Wednesday, January 15, 2014


Eisenhower in War and Peace, Jean Edward Smith, Random House, 2012, 766 pp

Another long, seemingly endless biography of an American president. For those of you whose knowledge of American history is shaky, Eisenhower was the 34th president and served two terms from 1953 to 1960 as a Republican. In my plan to read the biographies of Presidents under whom I have lived, completing this one puts me at two down and ten to go.

Eisenhower is known for keeping the country out of war, for balancing the budget, for standing firm on desegregation, and for being tough on unions. He was Supreme Allied Commander Europe during World War II and had never declared a political party until the Republicans nominated him in 1952.

According to Jean Edward Smith, Eisenhower's two main strengths were luck and administrative ability. Due to many years of smoking four packs of cigarettes a day and bad eating habits, he had major surgery for a digestive ailment and a heart attack near the end of his first term. He lived to run again, get re-elected, and serve a second term.

He had a long marriage to Mamie but they spent extended periods of time apart during his military career. Their first child died at three from scarlet fever. The second had a military career as well as four children, the eldest of which married Julie Nixon and had Camp David named after him.

It was interesting to realize that this man kept us on a fairly even keel during the beginning years of the Cold War. Despite never having faced combat as a soldier, he had seen enough of war to know that it was not a workable solution to world problems and he abhorred atomic weapons. He tried his best to keep a restraining hand on the military and arms budget but I'm not sure he succeeded. According to Howard Zinn in A People's History of the United States, by the time Eisenhower left office in 1960, the military budget was at 49.7% of the entire US budget.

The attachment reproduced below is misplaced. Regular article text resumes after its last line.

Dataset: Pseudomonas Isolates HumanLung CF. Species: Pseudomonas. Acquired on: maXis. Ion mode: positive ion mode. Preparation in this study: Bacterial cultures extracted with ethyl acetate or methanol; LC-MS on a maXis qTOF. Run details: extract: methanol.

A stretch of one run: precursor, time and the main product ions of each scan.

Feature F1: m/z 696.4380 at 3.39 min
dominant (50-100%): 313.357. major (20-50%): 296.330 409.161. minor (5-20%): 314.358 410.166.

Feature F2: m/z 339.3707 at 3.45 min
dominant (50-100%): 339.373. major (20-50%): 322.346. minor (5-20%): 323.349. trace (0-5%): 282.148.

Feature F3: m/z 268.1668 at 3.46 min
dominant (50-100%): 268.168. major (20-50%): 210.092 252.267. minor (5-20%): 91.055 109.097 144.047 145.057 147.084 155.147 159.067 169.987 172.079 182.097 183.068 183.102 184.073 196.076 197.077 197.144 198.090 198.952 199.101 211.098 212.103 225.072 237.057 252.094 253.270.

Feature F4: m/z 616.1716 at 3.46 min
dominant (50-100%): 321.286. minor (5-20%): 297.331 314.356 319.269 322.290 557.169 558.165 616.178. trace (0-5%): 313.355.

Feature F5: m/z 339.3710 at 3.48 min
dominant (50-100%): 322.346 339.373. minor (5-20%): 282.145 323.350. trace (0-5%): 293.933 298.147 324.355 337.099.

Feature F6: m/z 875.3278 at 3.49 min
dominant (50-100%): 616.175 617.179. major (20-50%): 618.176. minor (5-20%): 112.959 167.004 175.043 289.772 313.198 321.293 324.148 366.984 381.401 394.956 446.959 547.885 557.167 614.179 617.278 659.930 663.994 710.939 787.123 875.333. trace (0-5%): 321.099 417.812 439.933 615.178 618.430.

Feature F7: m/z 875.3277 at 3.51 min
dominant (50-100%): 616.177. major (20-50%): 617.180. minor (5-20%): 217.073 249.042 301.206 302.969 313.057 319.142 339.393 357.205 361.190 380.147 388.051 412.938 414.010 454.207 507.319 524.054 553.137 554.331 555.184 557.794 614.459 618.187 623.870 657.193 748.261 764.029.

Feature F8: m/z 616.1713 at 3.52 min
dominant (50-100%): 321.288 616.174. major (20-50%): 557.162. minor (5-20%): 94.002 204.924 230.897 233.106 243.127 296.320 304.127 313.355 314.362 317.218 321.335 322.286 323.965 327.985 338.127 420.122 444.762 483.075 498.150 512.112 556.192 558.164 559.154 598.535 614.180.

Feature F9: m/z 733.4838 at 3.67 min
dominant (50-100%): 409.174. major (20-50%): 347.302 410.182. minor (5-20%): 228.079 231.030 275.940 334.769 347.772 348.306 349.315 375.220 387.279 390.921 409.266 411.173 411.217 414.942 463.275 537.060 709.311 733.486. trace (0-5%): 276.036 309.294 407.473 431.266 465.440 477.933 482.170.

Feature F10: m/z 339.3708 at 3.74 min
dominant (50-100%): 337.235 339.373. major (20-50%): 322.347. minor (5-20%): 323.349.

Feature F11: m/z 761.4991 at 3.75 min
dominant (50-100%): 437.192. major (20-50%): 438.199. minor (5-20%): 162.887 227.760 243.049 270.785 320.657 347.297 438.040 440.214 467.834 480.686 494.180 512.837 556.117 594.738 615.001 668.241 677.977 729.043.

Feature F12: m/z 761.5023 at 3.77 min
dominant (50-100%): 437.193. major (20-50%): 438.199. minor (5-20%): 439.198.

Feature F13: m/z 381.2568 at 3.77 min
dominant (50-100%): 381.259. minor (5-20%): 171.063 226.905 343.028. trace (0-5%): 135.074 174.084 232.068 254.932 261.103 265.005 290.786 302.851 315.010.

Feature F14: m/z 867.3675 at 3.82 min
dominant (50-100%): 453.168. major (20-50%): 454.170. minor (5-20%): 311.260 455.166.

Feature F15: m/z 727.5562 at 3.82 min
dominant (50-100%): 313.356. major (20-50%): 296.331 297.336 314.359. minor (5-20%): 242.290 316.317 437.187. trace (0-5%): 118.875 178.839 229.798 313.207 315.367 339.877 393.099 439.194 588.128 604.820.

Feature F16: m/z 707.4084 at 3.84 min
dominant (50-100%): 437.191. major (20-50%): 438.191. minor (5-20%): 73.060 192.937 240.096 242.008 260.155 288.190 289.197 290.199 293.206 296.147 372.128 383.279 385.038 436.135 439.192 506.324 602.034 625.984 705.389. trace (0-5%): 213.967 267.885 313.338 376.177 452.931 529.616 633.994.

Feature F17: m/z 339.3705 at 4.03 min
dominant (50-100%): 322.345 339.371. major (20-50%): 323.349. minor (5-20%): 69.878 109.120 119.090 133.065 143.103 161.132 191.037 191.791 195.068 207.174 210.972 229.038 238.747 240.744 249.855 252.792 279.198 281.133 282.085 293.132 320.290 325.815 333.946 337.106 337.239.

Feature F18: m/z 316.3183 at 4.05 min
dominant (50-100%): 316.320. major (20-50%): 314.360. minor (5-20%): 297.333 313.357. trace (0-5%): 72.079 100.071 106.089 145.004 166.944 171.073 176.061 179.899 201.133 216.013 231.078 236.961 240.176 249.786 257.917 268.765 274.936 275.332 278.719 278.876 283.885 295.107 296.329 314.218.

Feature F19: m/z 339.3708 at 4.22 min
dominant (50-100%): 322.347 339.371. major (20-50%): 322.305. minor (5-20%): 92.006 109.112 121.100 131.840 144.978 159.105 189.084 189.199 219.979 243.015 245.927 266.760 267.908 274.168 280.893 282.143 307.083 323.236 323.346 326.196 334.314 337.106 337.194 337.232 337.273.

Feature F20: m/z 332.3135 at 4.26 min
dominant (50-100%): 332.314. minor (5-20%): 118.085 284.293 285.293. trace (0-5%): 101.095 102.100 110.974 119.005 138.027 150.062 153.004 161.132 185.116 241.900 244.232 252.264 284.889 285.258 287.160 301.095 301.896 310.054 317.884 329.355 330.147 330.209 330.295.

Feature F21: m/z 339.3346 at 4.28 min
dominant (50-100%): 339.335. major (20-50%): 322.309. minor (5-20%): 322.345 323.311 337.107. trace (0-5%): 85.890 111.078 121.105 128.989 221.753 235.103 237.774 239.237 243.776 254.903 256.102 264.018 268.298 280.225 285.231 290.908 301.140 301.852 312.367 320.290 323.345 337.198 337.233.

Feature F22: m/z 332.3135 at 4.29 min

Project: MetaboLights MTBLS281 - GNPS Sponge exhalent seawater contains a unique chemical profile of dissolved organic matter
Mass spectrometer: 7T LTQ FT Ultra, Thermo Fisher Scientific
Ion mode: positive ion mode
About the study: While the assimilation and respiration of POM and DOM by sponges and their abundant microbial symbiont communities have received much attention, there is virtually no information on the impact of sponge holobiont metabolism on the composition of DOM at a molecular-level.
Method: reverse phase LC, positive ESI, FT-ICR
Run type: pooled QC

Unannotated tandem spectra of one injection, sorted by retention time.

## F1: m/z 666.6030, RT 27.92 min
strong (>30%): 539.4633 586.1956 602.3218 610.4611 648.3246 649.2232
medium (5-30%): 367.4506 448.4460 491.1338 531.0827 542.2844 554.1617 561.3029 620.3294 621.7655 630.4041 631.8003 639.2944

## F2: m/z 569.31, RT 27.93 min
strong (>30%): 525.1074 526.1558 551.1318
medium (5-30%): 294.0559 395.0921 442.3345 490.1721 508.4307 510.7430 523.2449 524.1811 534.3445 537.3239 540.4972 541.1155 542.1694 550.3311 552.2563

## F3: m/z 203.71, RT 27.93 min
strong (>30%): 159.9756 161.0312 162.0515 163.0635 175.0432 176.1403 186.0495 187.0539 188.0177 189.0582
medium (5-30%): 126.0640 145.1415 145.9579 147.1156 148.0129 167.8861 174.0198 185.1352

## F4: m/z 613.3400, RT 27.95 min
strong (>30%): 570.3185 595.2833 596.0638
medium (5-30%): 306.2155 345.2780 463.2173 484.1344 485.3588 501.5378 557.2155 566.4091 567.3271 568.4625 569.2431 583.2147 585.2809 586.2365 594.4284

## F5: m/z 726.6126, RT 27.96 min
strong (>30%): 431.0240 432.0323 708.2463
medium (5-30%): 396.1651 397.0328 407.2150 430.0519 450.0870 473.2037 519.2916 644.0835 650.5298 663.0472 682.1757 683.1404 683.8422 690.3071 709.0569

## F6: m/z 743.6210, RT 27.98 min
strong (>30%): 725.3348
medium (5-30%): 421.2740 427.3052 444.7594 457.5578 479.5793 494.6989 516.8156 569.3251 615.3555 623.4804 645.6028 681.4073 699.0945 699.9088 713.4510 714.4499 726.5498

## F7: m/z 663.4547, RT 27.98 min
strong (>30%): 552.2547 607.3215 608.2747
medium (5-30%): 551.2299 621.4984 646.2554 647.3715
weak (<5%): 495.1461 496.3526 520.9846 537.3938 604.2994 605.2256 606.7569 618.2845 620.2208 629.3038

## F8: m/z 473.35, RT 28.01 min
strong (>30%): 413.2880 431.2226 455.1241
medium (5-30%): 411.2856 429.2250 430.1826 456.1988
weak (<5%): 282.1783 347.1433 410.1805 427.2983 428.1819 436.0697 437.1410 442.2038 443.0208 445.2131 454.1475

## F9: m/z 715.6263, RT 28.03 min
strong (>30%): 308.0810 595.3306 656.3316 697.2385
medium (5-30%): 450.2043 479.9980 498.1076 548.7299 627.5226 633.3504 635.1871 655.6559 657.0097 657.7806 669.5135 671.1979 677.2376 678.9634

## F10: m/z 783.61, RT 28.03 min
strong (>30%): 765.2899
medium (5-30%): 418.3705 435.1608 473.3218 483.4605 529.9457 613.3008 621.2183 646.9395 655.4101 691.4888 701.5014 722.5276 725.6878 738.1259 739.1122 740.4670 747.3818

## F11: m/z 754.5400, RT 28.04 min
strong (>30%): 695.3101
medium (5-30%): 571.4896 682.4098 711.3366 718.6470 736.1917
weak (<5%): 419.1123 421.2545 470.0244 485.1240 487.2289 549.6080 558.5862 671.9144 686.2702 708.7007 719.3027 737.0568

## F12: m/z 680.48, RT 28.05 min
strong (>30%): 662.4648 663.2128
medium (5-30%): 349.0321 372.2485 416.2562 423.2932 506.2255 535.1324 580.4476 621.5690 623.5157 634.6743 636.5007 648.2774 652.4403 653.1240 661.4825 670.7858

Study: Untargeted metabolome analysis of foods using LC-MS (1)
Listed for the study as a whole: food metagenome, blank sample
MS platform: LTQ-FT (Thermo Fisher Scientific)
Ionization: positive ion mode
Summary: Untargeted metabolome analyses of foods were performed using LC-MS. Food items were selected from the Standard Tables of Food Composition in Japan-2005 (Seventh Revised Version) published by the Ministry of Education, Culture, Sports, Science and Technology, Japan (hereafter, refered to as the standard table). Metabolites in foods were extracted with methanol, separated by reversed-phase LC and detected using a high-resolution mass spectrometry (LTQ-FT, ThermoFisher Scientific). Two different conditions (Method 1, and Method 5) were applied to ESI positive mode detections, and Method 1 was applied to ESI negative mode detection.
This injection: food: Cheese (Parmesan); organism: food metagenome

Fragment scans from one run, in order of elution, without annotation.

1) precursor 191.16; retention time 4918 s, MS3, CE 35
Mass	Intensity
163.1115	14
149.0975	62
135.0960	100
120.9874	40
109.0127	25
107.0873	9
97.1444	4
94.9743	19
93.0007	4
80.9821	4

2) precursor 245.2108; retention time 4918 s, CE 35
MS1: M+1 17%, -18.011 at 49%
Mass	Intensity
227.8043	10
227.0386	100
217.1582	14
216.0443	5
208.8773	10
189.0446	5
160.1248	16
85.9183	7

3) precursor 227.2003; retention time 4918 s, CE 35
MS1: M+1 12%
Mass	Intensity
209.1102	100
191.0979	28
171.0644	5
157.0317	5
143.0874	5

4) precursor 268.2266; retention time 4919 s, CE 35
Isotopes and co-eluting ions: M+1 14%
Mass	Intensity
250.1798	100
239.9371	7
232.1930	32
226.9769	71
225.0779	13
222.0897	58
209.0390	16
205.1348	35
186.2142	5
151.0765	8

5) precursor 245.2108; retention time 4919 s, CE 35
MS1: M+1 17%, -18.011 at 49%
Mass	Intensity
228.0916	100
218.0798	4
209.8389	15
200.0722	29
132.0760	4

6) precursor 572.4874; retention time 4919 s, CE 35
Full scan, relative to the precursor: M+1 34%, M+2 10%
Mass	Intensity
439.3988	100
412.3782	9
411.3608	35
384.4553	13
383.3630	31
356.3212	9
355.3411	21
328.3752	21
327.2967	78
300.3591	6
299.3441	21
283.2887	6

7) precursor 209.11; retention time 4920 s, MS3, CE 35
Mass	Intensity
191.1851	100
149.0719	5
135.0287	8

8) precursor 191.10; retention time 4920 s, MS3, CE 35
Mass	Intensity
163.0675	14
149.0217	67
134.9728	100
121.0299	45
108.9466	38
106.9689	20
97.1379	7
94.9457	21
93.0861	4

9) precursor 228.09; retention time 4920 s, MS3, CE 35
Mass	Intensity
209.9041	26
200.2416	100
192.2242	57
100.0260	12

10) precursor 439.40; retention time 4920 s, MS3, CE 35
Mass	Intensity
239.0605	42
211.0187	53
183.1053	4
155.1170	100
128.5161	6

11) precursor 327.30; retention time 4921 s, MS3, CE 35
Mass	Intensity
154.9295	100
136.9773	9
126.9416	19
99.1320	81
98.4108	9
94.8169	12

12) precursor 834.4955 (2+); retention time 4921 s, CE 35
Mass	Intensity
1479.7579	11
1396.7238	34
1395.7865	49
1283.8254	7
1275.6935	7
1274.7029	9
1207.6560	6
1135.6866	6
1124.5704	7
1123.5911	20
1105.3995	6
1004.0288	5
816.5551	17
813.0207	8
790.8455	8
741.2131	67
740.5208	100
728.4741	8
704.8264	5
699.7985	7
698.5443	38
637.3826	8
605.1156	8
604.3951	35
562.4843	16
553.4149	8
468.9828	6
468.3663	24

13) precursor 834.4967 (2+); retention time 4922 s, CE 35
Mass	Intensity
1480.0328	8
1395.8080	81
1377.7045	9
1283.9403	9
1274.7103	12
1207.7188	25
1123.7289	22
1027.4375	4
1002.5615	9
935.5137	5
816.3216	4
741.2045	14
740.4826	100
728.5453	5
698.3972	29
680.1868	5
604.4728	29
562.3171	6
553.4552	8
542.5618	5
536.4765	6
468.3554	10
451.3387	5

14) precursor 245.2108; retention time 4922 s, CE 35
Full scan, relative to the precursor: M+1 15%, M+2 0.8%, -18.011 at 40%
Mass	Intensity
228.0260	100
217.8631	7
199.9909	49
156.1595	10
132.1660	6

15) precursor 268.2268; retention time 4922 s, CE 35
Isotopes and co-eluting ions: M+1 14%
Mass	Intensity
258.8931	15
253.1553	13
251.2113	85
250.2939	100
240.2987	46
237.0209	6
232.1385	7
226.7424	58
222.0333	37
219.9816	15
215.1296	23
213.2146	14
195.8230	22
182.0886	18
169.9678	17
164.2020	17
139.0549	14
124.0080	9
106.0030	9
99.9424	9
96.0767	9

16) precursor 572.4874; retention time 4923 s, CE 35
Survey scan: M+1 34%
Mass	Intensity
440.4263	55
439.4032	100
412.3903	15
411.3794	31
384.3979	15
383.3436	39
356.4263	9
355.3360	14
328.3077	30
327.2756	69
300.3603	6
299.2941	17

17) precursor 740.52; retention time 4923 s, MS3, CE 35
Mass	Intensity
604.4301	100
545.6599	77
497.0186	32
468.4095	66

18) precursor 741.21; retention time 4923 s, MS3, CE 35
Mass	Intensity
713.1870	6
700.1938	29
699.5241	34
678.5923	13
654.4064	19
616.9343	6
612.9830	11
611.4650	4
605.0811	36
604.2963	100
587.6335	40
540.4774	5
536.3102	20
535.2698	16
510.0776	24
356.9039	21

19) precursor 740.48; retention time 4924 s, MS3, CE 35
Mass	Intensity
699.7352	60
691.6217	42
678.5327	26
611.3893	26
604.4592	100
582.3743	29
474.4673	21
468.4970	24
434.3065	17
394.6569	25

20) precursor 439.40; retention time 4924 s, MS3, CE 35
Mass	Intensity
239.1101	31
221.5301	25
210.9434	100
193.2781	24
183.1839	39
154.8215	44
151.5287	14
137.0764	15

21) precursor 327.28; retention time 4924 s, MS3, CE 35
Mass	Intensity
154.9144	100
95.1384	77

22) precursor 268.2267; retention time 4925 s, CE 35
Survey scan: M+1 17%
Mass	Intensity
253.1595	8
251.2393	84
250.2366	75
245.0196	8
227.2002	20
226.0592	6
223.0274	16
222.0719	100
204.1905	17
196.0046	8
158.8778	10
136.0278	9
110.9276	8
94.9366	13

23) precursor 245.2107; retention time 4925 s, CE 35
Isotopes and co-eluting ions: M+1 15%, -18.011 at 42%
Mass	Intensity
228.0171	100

Despite Eisenhower's warning in his farewell address about the dangers of our "military-industrial complex" that scenario has only increased during my entire adult life. Possibly our 34th President meant well but I came away from the biography with the impression that big business and the military were the power behind him. I can't believe he didn't know that.

I grew up thinking that Eisenhower was an ineffective, middle-of-the-road joke of a President. (My dad was an Adlai Stevenson supporter.) Jean Edward Smith clearly attempted a balanced picture of the man but he didn't change my mind.

(Eisenhower in War and Peace is available in various formats by order from Once Upon A Time Bookstore.)


  1. I'm pretty sure I do not want to read the biographies of the presidents in my lifetime. You are a brave woman for tackling them. I always think I want to start reading presidential biographies, but then something else seems more fun and interesting and I'm off on some new literary tangent. I did get a kick out of Abraham Lincoln: Vampire Hunter. Don't judge... it was his biography, with a crazy vampire story superimposed. The silliness kept it from getting too bogged down in reality, which is often a real bummer.

    It is entirely possible that all I know about Eisenhower I learned watching Happy Days. Sad, right?

    1. Well just about anything is more fun and interesting than reading a presidential biography. I don't think less of you for this decision. LOL. Just getting hopelessly geeky in my old age.